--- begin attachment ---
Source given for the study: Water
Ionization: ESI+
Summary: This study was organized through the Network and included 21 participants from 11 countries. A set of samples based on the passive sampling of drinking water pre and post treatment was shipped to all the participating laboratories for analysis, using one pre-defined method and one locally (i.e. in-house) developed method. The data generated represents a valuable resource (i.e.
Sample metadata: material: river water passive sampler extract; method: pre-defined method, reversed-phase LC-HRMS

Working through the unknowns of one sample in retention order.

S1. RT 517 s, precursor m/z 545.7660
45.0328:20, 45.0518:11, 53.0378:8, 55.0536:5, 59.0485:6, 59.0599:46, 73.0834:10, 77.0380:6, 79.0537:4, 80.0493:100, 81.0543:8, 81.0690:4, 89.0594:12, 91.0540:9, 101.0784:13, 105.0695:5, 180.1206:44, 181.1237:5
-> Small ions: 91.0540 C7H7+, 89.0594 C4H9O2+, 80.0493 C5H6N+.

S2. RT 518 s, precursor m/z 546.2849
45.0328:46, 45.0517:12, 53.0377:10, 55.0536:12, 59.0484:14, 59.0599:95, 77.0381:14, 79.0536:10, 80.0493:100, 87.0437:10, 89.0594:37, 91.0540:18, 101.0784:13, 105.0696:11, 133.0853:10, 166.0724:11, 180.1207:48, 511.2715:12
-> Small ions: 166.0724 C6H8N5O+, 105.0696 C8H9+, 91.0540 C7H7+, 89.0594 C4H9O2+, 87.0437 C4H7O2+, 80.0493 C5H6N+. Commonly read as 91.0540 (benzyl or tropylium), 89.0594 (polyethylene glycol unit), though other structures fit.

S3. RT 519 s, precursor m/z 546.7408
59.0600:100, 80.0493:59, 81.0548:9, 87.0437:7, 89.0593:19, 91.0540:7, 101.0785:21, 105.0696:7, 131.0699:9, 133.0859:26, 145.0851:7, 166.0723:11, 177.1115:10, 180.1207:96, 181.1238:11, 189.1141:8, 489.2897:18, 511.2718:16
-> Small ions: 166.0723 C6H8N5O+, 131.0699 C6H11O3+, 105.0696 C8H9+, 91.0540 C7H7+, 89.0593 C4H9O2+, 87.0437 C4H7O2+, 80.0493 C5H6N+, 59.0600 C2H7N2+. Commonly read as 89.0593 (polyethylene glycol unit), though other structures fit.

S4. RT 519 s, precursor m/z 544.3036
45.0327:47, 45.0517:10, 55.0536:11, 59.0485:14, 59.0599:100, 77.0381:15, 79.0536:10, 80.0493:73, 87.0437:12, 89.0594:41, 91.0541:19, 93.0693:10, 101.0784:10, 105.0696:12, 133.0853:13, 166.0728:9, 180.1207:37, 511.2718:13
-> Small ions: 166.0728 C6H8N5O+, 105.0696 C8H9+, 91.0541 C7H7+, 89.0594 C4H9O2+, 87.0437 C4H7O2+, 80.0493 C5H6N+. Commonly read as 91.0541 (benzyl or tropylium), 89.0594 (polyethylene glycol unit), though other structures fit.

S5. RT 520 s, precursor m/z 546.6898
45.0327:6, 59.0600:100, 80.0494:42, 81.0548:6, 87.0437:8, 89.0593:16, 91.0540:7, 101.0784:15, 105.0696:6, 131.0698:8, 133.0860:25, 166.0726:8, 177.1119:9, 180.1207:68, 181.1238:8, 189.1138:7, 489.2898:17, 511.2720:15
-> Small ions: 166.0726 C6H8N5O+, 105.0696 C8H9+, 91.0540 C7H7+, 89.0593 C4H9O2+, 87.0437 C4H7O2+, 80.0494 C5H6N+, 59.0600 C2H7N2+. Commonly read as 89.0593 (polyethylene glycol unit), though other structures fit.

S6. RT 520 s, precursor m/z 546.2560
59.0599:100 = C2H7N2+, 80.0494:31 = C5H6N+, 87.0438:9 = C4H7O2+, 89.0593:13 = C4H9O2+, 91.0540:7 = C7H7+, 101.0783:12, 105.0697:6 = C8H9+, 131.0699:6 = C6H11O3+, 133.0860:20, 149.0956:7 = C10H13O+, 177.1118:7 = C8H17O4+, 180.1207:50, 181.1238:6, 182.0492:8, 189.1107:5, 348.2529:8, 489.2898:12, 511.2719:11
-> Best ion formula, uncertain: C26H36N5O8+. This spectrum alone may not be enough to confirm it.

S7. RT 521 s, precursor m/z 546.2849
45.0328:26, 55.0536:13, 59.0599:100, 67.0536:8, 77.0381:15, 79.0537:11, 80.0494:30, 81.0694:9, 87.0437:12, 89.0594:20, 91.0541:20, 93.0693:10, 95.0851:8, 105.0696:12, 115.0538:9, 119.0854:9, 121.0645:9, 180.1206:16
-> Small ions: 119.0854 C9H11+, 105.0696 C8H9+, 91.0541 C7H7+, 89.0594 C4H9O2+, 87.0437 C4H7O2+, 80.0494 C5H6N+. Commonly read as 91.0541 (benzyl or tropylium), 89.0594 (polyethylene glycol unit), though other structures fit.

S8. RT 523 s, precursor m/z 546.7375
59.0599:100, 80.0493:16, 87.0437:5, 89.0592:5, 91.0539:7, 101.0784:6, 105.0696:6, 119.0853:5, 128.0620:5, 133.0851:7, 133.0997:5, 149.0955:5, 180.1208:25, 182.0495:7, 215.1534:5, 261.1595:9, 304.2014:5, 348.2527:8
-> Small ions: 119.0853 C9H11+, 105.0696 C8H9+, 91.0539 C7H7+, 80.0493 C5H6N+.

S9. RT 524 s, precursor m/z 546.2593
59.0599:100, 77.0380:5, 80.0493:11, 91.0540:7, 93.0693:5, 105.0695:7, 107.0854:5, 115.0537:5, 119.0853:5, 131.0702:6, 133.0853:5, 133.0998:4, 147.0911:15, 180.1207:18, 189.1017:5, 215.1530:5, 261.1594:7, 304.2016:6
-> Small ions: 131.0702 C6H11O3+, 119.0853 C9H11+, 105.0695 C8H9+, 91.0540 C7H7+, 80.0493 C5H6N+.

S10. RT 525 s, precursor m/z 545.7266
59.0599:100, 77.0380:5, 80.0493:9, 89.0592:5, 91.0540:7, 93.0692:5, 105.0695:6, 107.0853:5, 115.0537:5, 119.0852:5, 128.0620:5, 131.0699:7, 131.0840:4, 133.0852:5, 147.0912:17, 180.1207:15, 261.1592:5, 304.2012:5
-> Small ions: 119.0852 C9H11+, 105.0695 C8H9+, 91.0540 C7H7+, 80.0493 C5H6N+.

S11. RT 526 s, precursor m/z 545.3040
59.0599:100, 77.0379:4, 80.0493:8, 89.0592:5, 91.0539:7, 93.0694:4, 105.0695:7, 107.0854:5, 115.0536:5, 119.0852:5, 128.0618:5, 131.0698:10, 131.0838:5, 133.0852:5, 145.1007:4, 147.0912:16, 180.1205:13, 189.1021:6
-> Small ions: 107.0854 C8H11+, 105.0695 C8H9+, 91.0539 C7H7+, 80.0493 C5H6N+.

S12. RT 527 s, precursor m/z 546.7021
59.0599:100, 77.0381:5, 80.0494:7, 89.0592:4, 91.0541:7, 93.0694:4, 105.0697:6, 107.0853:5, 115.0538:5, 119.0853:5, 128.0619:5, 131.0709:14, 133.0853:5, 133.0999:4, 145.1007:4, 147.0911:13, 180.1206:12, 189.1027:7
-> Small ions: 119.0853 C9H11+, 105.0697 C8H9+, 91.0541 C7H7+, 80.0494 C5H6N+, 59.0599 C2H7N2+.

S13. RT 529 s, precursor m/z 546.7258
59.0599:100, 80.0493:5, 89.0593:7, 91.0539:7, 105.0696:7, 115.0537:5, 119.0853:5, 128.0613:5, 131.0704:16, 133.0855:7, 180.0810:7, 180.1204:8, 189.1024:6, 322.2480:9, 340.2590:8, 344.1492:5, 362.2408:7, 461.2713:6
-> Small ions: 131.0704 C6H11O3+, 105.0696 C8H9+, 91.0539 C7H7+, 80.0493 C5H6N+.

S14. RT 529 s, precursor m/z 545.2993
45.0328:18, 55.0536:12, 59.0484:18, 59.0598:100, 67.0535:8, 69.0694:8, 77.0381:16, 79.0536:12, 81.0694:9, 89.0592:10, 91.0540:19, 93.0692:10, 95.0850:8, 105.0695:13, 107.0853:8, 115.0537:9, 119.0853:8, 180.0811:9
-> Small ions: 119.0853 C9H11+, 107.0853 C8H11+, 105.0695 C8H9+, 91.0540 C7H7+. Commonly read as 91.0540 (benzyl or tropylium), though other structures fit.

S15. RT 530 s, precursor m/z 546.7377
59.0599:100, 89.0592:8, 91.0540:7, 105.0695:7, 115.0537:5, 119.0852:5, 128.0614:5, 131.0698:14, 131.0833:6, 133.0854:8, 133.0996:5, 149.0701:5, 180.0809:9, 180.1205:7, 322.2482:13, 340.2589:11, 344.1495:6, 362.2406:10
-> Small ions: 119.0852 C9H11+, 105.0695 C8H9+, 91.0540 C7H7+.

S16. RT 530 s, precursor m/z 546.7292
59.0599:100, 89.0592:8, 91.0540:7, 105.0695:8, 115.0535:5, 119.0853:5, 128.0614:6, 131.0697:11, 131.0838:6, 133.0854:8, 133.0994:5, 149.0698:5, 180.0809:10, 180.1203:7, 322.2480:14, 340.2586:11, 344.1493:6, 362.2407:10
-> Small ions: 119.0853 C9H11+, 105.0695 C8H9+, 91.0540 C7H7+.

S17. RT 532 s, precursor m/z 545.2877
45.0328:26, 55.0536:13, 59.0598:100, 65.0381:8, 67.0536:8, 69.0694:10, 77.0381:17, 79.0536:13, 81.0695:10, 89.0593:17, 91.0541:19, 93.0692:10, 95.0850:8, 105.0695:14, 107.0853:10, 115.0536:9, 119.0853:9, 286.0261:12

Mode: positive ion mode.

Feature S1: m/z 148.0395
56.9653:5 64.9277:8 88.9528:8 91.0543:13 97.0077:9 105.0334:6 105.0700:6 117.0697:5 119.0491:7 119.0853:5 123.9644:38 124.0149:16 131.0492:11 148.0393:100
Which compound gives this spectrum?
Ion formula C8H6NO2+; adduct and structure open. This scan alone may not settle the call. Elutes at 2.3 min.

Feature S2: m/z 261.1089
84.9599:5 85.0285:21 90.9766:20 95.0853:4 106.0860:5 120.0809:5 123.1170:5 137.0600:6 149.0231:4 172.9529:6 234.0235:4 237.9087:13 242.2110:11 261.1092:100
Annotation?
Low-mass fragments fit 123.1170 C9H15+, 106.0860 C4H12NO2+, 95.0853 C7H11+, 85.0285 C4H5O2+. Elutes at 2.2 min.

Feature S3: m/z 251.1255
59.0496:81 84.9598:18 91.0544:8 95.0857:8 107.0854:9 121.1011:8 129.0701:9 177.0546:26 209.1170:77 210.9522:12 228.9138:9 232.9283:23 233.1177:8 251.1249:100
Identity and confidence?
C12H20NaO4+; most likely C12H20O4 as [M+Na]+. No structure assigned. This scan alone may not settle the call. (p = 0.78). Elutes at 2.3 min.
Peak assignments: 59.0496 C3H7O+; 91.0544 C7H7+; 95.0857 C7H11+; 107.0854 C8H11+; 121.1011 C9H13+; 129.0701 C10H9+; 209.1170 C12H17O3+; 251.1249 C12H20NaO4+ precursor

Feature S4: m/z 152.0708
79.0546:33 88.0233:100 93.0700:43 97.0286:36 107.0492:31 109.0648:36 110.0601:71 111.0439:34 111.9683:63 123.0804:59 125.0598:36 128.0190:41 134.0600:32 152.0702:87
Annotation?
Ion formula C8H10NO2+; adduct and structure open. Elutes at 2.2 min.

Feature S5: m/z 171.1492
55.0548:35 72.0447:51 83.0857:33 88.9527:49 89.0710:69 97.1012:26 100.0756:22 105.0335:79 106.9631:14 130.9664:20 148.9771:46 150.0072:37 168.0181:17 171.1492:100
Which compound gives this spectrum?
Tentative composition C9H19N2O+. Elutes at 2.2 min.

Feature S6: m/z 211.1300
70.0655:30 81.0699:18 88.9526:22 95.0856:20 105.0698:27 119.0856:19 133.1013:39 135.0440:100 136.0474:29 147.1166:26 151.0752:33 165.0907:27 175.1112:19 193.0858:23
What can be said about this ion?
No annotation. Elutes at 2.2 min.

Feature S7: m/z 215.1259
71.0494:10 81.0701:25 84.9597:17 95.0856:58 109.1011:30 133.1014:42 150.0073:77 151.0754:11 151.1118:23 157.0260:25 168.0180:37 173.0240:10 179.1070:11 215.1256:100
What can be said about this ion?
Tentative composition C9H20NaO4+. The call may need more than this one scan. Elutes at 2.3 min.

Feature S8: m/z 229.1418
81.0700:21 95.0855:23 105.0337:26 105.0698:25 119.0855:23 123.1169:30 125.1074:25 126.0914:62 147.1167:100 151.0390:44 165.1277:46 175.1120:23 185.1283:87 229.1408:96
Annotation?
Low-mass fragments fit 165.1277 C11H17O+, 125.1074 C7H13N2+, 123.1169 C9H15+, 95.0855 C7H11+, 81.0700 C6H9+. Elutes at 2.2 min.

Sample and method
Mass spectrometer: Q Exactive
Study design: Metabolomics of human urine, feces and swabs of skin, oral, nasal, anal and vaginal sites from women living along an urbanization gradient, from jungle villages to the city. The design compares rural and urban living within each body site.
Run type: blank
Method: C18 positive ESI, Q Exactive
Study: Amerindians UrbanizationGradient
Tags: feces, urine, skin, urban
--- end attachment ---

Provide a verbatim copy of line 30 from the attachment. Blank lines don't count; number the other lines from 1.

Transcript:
S9. RT 524 s, precursor m/z 546.2593